Eddie Redmayne defends JK Rowling after backlash for transgender tweets
Actor Eddie Redmayne who played a transgender woman in 2015 has defended Harry Potter author JK Rowling in the face of widespread criticism for her -what some say – transphobic comments and tweets.
Redmayne told the Daily Mail that Rowling was receiving alarming “vitriol” on social media and he called it “absolutely disgusting.”
Redmayne sent Rowling a personal note of support during the heavy criticism she faced for her tweets and a 3,700-word statement regarding her views on transgender people.
Redmayne stressed he has “trans friends and colleagues.” He knows Rowling through his work on two Fantastic Beasts film, based on books written by JK Rowling. He is currently working on a third Fantastic Beasts movie.
He also condemned those who harass transgender people on social media as “equally disgusting” as people who criticise Rowling.
“Similarly, there continues to be a hideous torrent of abuse towards trans people online and out in the world that is devastating,” he said
Redmayne played transgender painter Lili Elbe in the movie The Danish Girl, even though he is neither a woman nor a transgender person. He was nominated for the Oscar for “Best Actor” for his work in the film.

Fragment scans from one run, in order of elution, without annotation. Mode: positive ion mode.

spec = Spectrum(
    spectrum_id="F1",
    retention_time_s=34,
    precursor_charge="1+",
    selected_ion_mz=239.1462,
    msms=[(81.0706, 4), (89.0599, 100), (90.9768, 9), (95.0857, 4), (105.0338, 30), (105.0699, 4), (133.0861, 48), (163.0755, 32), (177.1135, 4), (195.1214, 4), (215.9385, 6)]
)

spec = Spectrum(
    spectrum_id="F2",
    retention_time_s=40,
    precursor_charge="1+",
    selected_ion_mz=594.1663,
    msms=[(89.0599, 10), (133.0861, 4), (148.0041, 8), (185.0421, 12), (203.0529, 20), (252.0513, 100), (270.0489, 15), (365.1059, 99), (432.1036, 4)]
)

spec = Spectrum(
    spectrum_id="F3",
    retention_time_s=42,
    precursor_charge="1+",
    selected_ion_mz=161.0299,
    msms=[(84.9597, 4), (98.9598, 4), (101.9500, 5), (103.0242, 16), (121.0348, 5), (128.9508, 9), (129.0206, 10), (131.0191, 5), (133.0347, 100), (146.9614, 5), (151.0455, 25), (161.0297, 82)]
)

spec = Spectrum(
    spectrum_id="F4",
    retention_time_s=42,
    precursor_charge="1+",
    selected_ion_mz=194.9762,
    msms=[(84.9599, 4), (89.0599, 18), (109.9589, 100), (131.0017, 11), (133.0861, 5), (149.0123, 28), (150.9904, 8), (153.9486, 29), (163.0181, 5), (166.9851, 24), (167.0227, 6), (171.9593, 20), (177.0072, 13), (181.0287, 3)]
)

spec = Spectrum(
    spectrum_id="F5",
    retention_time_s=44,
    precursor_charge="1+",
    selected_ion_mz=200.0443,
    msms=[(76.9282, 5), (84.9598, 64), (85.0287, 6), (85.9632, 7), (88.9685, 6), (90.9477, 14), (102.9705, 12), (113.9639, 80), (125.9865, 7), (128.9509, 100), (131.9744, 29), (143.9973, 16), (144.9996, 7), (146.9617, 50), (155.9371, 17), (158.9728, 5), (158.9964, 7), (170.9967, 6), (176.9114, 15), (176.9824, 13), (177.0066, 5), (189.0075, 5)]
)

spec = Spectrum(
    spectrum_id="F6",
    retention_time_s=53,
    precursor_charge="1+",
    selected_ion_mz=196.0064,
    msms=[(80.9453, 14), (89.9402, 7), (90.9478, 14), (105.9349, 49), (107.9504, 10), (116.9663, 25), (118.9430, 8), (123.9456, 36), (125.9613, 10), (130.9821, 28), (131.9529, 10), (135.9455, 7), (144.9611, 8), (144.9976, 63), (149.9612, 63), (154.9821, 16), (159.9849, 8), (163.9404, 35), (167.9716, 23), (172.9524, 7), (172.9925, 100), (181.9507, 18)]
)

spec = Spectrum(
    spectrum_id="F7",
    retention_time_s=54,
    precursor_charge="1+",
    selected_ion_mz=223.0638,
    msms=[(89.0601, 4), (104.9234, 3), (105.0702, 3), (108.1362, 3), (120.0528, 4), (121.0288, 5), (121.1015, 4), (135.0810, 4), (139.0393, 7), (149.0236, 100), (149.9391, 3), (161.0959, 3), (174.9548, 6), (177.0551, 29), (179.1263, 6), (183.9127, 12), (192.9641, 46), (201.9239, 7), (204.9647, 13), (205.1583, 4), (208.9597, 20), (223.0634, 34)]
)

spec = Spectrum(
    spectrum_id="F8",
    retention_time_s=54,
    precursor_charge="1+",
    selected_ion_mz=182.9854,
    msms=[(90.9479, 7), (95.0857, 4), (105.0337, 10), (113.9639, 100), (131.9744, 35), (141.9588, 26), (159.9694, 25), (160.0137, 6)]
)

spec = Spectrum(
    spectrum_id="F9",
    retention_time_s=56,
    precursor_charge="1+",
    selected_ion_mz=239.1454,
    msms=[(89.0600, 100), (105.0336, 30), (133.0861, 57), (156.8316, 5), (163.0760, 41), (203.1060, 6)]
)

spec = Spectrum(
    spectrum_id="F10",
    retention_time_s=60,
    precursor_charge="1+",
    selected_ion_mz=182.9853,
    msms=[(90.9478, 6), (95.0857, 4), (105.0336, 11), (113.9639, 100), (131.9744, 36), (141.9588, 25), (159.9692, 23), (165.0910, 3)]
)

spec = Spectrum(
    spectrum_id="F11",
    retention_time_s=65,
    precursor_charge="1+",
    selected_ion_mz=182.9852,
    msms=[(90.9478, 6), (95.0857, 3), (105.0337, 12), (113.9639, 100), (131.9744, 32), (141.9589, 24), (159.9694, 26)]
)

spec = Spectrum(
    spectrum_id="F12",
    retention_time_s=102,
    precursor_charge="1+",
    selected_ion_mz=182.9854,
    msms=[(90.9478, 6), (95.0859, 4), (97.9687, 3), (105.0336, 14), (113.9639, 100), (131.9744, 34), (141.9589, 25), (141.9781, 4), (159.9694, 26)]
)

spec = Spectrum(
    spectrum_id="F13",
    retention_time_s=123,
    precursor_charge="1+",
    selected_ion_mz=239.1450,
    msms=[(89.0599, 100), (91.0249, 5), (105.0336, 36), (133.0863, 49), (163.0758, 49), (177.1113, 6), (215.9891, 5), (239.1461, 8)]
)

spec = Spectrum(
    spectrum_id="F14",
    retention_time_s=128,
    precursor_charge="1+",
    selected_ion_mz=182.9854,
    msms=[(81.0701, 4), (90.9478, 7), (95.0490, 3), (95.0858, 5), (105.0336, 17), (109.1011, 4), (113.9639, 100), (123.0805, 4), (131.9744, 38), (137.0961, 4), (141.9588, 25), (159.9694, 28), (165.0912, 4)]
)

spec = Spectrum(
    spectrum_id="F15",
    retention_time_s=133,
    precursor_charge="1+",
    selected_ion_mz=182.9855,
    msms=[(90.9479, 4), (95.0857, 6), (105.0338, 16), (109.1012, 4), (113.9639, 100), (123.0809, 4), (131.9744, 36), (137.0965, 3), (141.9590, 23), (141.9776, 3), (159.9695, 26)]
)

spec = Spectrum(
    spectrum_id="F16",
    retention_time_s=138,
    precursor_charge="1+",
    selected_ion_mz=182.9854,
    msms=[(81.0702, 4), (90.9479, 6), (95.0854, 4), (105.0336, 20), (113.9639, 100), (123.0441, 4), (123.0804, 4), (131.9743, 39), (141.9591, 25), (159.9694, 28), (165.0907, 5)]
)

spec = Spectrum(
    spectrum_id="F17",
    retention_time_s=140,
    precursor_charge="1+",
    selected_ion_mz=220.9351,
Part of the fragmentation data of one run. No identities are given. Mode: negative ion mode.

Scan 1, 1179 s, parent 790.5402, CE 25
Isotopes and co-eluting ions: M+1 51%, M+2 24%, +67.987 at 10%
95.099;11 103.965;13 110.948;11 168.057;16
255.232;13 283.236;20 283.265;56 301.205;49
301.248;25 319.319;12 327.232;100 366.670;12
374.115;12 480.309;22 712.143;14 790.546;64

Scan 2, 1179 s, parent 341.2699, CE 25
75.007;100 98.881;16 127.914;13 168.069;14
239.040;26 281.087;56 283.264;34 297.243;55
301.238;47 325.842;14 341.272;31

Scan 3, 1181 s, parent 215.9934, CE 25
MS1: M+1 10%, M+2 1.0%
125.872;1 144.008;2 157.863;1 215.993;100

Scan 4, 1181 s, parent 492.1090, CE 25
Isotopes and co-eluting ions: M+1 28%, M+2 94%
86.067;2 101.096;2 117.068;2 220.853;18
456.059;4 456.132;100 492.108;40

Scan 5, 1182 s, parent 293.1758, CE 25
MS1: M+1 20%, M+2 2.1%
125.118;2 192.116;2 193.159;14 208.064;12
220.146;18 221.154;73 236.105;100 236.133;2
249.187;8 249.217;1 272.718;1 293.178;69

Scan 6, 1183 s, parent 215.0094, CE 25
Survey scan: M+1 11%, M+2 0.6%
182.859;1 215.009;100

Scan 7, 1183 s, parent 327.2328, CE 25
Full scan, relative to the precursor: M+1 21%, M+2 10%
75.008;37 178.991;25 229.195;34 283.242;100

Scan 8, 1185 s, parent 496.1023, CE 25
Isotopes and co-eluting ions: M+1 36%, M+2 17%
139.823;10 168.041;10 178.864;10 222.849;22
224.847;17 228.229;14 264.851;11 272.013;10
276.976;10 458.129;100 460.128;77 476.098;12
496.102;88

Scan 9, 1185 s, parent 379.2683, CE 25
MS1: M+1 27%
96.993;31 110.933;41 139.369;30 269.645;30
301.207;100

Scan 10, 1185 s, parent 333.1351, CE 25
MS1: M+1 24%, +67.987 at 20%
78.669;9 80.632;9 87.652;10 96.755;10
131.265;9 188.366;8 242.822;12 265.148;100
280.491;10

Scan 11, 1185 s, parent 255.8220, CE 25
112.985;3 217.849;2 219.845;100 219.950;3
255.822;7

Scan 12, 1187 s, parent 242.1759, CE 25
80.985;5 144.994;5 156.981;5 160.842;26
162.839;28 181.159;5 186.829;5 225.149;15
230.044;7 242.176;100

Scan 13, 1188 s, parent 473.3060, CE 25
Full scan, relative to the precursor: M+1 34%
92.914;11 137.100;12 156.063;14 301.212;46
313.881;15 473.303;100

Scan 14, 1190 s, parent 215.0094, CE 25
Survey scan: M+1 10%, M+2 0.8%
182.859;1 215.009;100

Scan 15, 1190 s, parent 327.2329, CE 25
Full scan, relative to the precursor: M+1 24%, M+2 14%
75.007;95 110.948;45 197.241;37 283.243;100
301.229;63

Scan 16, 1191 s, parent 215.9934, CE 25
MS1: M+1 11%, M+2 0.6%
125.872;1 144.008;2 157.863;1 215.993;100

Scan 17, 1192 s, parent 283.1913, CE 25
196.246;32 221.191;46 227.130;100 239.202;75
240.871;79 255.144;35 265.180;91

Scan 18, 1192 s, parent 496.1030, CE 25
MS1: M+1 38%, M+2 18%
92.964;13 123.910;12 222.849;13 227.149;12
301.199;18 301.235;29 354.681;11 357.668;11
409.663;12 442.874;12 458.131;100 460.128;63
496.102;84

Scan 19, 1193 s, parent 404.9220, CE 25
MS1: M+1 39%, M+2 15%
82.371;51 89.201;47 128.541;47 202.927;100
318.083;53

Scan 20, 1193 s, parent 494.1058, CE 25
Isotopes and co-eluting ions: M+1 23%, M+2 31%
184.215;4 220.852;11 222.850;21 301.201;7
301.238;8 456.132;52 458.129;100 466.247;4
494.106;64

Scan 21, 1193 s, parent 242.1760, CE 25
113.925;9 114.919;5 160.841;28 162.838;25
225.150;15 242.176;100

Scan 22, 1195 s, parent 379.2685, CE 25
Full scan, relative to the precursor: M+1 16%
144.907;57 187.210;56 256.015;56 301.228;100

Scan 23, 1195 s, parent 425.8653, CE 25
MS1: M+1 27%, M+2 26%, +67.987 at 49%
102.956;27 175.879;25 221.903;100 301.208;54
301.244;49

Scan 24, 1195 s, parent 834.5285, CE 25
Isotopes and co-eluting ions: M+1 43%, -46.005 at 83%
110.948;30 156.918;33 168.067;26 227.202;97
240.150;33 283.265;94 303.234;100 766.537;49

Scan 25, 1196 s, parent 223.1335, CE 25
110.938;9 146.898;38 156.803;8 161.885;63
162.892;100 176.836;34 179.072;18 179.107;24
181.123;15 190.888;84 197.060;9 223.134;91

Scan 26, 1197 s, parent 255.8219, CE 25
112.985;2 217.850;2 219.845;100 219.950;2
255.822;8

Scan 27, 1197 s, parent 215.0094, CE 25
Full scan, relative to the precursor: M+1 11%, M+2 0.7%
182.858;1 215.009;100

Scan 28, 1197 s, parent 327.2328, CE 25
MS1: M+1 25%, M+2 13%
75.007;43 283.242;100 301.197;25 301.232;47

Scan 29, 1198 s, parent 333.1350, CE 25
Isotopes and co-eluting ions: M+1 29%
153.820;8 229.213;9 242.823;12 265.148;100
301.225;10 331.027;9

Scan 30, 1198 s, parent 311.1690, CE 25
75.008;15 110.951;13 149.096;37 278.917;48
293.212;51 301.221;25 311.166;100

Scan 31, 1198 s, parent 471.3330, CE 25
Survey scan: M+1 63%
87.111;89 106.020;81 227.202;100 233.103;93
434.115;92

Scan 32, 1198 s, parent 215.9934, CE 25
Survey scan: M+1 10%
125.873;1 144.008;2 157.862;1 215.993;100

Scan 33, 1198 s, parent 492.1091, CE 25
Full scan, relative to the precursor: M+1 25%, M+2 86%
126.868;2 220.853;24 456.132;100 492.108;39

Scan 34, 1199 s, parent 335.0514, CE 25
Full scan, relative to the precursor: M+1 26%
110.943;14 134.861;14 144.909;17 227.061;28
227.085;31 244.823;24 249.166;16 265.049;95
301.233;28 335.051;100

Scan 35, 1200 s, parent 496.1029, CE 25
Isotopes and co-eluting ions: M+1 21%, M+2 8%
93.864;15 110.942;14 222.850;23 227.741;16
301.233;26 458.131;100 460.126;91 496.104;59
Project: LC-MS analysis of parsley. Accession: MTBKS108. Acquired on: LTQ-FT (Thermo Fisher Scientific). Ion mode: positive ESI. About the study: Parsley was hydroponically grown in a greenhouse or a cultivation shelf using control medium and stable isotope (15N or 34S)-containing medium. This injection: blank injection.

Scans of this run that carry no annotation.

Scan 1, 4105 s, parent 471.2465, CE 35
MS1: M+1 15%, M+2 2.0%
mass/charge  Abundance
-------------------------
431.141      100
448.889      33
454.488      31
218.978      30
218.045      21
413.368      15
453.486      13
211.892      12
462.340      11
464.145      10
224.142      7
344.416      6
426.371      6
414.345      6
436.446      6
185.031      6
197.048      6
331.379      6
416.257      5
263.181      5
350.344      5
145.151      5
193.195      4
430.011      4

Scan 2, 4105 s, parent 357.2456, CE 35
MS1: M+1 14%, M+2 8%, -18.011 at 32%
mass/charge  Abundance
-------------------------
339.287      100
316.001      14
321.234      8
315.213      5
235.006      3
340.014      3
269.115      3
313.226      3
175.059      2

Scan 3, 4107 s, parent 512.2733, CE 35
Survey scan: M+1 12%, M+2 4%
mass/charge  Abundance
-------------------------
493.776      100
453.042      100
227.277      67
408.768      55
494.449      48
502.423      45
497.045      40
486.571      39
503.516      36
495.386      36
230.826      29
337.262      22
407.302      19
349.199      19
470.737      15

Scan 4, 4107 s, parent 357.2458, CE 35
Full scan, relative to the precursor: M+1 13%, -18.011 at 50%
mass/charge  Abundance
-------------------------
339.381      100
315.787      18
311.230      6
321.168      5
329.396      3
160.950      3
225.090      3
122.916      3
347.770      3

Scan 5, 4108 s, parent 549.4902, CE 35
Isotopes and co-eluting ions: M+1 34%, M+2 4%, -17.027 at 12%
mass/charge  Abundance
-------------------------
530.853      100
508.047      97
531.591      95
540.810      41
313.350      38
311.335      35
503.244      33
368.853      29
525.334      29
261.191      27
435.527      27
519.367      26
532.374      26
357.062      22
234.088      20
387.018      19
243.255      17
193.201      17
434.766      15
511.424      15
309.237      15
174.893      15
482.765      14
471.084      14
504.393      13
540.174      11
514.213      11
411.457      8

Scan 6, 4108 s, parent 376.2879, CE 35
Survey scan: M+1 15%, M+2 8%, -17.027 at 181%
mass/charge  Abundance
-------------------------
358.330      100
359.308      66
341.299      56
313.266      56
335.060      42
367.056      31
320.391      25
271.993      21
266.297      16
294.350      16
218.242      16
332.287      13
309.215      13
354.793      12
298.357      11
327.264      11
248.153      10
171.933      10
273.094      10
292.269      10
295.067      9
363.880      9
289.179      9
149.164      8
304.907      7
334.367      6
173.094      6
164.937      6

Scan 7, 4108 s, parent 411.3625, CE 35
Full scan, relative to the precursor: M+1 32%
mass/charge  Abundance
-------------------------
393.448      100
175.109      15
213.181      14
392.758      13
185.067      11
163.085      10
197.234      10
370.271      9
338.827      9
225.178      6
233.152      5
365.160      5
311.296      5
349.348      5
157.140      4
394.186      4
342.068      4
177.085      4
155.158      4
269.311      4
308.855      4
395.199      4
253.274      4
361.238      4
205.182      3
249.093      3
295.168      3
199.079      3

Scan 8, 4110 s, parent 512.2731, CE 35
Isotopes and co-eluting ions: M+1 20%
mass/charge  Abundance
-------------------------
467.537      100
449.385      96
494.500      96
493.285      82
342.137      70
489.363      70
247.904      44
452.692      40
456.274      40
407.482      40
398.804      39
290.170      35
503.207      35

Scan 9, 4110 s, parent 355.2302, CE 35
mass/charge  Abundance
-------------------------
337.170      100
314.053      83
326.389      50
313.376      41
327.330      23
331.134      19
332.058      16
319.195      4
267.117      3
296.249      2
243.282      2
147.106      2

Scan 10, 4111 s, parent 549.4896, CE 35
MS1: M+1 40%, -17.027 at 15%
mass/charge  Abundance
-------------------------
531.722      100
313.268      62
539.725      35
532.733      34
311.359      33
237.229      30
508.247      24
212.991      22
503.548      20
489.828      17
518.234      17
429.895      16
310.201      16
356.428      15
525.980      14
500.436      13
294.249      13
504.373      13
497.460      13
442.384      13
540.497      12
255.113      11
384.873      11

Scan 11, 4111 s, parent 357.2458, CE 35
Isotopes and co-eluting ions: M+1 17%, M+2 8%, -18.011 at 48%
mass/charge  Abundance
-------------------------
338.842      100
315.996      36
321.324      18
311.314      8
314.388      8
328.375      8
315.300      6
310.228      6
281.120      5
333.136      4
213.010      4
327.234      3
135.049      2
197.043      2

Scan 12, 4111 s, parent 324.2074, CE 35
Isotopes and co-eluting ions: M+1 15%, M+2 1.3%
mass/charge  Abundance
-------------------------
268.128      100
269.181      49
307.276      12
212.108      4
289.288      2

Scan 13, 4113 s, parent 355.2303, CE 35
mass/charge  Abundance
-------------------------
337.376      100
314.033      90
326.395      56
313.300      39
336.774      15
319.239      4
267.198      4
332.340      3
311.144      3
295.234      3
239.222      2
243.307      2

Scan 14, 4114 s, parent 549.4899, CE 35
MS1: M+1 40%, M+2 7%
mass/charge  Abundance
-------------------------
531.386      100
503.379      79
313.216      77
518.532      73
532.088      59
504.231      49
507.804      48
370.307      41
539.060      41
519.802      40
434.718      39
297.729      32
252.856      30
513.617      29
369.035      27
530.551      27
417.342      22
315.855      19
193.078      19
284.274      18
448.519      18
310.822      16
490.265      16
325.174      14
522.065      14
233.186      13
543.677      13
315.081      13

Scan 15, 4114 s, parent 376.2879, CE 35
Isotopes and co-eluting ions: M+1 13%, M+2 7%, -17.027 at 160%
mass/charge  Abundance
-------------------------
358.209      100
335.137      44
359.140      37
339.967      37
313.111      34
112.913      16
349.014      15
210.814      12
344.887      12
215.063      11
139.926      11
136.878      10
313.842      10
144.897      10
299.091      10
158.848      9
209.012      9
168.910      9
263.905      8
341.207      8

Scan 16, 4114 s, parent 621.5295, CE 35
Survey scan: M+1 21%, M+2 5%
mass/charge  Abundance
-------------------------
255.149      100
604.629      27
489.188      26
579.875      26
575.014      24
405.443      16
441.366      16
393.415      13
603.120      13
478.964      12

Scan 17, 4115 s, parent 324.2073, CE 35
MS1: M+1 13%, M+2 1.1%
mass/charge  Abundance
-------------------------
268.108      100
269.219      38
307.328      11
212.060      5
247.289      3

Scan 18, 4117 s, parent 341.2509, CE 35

every time I see Eddie Redmayne's name, I think about the moment in Disclosure when Jen Richards talks about the link between cis men playing trans women in movies & violence against trans women in real life. pic.twitter.com/wd2NutZIk3
— t.r. wexler (@LetsTurnDayGlo) September 28, 2020
“The Danish Girl‘s struggle to portray Lili Elbe’s story magnifies not only the most glaring weaknesses of both Redmayne and [director Tom] Hooper but also the cisnormative gaze of the transgender community,” wrote Carol Grant in IndieWire at the time.
“You get this in Redmayne’s performance, of course, only instead of approximating a single individual, he’s approximating femininity itself, ratcheting his exaggerated, nervous physical ticks to 11 when playing” Lili both before and after her transition.
“As Lili, he performs womanhood by way of stereotype.”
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